• 22. HUMAN STUDY Kline et al., 1985• Confirmed a significant association between fever during pregnancy and spontaneous abortion• Some febrile episodes resulting in fetal death and expulsion 6–8 weeks later, while other febrile episodes resulted in immediate uterine contractures with expulsion of a previable fetus Coffey and Jessop, 1963• Viral infections are a common cause of fever• Epidemics of influenza have been associated with an increased occurrence of malformations, most of which affect the central nervous system, particularly neural tube defects
  • 23. HUMAN STUDY Fetal vascular disruption in maternal fever Moebius syndrome Moebius syndrome• Consists of congenital facial palsy (seventh cranial nerve) combined with lateral rectus palsy (sixth cranial nerve), in association with other cranial nerve, brain-stem, and musculoskeletal problems Oromandibular-limb hypogenesis syndrome Oromandibular-limb hypogenesis syndrome• Sporadic distal limb, tongue, and jaw hypoplasia Amyoplasia-type arthrogryposis Amyoplasia-type arthrogryposis• Result from ischemia to the fetal spinal cord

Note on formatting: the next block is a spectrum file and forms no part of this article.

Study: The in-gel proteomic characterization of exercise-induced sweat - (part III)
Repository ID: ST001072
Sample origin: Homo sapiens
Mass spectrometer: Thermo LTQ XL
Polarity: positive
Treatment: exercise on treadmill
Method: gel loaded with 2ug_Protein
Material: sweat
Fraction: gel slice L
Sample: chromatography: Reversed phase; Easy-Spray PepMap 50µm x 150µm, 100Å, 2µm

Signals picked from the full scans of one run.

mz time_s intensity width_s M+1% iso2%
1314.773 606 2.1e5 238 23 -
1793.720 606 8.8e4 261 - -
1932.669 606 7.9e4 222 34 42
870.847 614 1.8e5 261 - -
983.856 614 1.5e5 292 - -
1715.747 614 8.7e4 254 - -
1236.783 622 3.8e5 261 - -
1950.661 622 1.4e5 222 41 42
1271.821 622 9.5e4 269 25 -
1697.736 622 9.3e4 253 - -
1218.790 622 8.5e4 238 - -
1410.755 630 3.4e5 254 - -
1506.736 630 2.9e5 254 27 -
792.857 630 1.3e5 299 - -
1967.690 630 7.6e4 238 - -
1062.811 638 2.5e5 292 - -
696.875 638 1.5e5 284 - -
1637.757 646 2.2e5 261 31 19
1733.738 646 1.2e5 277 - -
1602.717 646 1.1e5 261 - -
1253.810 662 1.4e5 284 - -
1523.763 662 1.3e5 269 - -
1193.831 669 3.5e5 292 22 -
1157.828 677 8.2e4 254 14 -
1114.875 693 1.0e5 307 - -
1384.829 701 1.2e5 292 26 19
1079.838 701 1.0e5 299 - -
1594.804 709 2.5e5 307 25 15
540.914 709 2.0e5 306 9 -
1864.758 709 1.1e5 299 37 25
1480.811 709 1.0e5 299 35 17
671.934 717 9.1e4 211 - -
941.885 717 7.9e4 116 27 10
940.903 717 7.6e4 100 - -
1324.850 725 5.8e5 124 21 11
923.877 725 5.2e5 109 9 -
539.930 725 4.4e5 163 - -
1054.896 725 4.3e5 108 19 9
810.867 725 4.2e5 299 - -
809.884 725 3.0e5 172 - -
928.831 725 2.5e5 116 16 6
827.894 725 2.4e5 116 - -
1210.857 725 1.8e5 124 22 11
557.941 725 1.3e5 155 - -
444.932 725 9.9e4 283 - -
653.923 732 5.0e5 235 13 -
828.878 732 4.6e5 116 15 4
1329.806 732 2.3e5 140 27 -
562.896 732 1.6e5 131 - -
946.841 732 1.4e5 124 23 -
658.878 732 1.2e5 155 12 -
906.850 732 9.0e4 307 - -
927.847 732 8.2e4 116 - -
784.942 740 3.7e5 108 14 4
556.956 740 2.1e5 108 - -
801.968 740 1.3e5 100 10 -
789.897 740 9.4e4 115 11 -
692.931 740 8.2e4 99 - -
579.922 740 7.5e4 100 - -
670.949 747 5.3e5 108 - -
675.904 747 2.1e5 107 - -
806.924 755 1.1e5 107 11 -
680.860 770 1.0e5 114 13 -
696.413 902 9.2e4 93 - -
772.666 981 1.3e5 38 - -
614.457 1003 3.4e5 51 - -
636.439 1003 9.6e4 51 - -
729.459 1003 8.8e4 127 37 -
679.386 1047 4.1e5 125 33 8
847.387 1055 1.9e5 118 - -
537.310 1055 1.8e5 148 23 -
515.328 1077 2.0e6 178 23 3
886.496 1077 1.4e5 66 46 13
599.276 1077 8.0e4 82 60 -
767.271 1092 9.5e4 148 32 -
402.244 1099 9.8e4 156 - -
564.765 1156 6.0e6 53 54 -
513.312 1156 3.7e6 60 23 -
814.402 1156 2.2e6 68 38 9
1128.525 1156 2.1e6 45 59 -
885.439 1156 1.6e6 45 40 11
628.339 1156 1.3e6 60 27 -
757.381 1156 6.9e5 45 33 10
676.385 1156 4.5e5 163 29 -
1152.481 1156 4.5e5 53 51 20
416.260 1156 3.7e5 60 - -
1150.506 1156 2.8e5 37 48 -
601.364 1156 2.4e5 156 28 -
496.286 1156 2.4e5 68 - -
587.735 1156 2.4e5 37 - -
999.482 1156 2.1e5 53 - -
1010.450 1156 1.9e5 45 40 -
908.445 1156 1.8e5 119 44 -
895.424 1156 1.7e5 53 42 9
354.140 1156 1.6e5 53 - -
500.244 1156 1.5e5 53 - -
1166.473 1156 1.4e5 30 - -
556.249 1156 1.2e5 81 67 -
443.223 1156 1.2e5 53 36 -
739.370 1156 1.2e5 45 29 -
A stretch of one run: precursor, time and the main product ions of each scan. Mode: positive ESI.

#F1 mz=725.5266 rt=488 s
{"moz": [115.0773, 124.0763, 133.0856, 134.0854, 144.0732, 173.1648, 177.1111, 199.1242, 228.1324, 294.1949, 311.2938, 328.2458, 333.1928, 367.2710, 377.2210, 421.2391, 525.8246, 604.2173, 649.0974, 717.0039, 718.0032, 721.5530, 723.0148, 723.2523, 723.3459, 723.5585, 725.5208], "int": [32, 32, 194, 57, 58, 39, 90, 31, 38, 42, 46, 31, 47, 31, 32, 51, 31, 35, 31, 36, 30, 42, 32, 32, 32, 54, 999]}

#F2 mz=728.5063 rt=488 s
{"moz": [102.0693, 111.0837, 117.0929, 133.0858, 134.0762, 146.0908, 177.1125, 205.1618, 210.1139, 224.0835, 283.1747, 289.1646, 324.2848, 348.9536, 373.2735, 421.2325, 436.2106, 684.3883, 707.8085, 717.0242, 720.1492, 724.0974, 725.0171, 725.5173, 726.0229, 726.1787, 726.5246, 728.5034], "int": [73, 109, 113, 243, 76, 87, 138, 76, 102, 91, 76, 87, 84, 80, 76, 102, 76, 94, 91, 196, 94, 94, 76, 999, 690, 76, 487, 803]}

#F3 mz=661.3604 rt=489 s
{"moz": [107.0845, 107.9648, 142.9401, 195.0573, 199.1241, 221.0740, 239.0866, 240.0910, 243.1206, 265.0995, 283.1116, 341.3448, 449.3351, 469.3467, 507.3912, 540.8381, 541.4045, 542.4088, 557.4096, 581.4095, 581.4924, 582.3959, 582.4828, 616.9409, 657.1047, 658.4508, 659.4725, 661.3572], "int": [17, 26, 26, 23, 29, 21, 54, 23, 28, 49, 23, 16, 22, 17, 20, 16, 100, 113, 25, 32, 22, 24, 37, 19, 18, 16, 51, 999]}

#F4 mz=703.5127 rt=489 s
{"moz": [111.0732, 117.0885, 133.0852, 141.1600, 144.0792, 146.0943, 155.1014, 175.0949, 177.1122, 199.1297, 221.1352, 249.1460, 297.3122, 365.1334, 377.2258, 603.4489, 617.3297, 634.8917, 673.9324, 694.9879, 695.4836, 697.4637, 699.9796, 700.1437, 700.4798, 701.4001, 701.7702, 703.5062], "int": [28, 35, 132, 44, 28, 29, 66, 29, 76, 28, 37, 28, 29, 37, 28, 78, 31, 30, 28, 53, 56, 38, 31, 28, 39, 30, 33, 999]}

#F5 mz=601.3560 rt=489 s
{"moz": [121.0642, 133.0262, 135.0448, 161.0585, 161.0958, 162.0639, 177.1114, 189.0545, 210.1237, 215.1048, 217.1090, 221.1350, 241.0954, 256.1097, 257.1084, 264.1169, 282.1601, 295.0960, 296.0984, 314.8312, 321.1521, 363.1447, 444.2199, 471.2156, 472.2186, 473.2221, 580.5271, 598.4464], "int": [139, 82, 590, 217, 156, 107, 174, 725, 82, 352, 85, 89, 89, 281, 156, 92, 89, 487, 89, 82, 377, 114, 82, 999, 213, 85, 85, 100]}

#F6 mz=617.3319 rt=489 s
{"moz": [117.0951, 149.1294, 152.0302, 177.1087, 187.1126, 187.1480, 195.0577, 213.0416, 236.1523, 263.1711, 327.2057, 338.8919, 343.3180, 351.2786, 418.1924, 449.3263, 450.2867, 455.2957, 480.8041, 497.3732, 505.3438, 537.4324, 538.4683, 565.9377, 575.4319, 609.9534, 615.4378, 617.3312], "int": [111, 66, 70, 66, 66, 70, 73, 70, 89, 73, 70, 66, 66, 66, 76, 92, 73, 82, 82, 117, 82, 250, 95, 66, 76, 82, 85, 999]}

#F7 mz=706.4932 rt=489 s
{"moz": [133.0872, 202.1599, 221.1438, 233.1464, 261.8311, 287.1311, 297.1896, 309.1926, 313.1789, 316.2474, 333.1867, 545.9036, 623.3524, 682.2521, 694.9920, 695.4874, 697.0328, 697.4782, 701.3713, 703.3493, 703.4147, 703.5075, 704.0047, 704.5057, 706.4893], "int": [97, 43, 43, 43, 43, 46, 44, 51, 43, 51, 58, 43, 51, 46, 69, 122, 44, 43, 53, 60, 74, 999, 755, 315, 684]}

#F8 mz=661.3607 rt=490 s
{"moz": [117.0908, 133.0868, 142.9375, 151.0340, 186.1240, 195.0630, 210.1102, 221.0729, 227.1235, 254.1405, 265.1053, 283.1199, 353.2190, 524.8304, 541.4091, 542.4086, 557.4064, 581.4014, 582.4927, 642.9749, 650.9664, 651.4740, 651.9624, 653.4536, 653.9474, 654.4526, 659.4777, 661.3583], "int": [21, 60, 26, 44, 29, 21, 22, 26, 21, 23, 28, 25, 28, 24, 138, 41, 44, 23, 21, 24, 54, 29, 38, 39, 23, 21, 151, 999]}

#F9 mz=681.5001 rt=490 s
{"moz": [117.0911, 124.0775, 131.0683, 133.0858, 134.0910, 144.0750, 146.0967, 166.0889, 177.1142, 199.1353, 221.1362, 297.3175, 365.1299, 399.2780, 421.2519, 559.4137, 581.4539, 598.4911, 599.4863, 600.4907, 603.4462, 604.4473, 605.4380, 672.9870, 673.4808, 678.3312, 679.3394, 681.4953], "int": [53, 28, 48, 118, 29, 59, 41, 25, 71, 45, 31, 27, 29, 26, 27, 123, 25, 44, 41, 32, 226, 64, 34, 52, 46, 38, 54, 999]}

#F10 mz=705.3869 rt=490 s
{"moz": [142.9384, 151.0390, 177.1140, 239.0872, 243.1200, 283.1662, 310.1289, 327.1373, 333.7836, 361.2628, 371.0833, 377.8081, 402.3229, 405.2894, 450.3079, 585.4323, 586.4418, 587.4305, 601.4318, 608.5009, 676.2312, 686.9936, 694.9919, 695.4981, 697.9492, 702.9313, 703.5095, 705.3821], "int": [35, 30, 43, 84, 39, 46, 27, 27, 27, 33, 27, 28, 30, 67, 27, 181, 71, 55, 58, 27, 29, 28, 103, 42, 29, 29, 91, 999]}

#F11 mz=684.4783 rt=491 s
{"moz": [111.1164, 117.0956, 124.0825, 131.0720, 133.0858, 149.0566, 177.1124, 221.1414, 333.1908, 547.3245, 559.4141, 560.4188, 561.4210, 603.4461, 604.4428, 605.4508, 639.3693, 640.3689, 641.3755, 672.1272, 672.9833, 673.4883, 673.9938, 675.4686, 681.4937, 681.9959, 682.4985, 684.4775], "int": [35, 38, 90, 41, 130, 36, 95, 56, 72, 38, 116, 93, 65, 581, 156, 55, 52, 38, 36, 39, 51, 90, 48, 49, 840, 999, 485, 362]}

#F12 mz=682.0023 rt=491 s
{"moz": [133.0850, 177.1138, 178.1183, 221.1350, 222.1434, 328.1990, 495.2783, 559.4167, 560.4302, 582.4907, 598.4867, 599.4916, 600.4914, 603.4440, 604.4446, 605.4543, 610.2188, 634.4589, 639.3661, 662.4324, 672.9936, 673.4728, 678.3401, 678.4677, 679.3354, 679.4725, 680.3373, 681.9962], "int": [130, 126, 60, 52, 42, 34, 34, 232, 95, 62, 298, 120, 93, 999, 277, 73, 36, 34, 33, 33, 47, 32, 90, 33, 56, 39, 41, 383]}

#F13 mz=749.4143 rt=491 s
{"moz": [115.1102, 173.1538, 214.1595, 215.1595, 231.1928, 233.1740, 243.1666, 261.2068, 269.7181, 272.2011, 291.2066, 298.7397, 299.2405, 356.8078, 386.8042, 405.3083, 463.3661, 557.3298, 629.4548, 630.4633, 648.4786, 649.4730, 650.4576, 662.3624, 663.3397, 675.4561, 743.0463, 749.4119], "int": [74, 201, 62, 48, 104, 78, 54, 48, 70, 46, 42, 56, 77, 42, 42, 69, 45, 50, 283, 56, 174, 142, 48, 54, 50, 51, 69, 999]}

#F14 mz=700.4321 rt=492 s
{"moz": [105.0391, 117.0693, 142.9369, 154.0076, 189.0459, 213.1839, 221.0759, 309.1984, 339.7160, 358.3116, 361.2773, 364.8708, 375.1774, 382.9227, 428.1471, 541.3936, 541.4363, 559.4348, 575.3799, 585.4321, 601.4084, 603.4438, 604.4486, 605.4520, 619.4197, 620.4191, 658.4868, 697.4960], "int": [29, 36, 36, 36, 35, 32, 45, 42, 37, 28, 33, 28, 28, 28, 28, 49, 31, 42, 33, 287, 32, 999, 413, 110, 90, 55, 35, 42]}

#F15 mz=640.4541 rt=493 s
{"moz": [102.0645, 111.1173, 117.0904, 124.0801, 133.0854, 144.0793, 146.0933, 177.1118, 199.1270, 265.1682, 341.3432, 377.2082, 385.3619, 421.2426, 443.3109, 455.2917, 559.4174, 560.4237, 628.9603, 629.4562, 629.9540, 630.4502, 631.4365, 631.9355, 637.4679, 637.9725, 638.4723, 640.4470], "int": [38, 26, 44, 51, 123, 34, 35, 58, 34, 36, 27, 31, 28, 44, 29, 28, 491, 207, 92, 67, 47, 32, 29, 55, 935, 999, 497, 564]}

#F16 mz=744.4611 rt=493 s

• 24. HUMAN STUDY Fetal vascular disruption in maternal fever Govaert et al., 1989• Reported the case of Moebius syndrome with prenatal ischemic necrosis and brain-stem calcifications, was associated with a flu-like first-trimester illness Graham et al., 1988• Reported 5 cases of Moebius syndrome associated with various febrile illnesses occurring between 8–22 weeks of gestation, as well as 8 other children with cortical atrophy, microcephaly, and/or abnormalities of the corpus callosum, whose mothers gave histories of second- trimester febrile illnesses
  • 25. HUMAN STUDY Superneau and Wertelecki, 1985• Reported 2 children with oromandibular-limb hypogenesis syndromes whose mothers had febrile illnesses at either 8 weeks or 10–11 weeks of gestation Edwards et al., 1990• Reported 2 children with the amyoplasia type of arthrogryposis and maternal spikes of fever and chills between 8 weeks and term at about 2-week intervals
  • 26. SUMMARY Summary Hyperthermia during pregnancy • Cause embryonic death, abortion, developmental defect and growth restriction In humans, • Elevation of maternal body temperature by 2 ºC at least 24hr can cause a range of developmental defects • But, there is little information on thresholds for shorter exposures Further experimental and epidemiological studies are recommended
  • 27. Thank you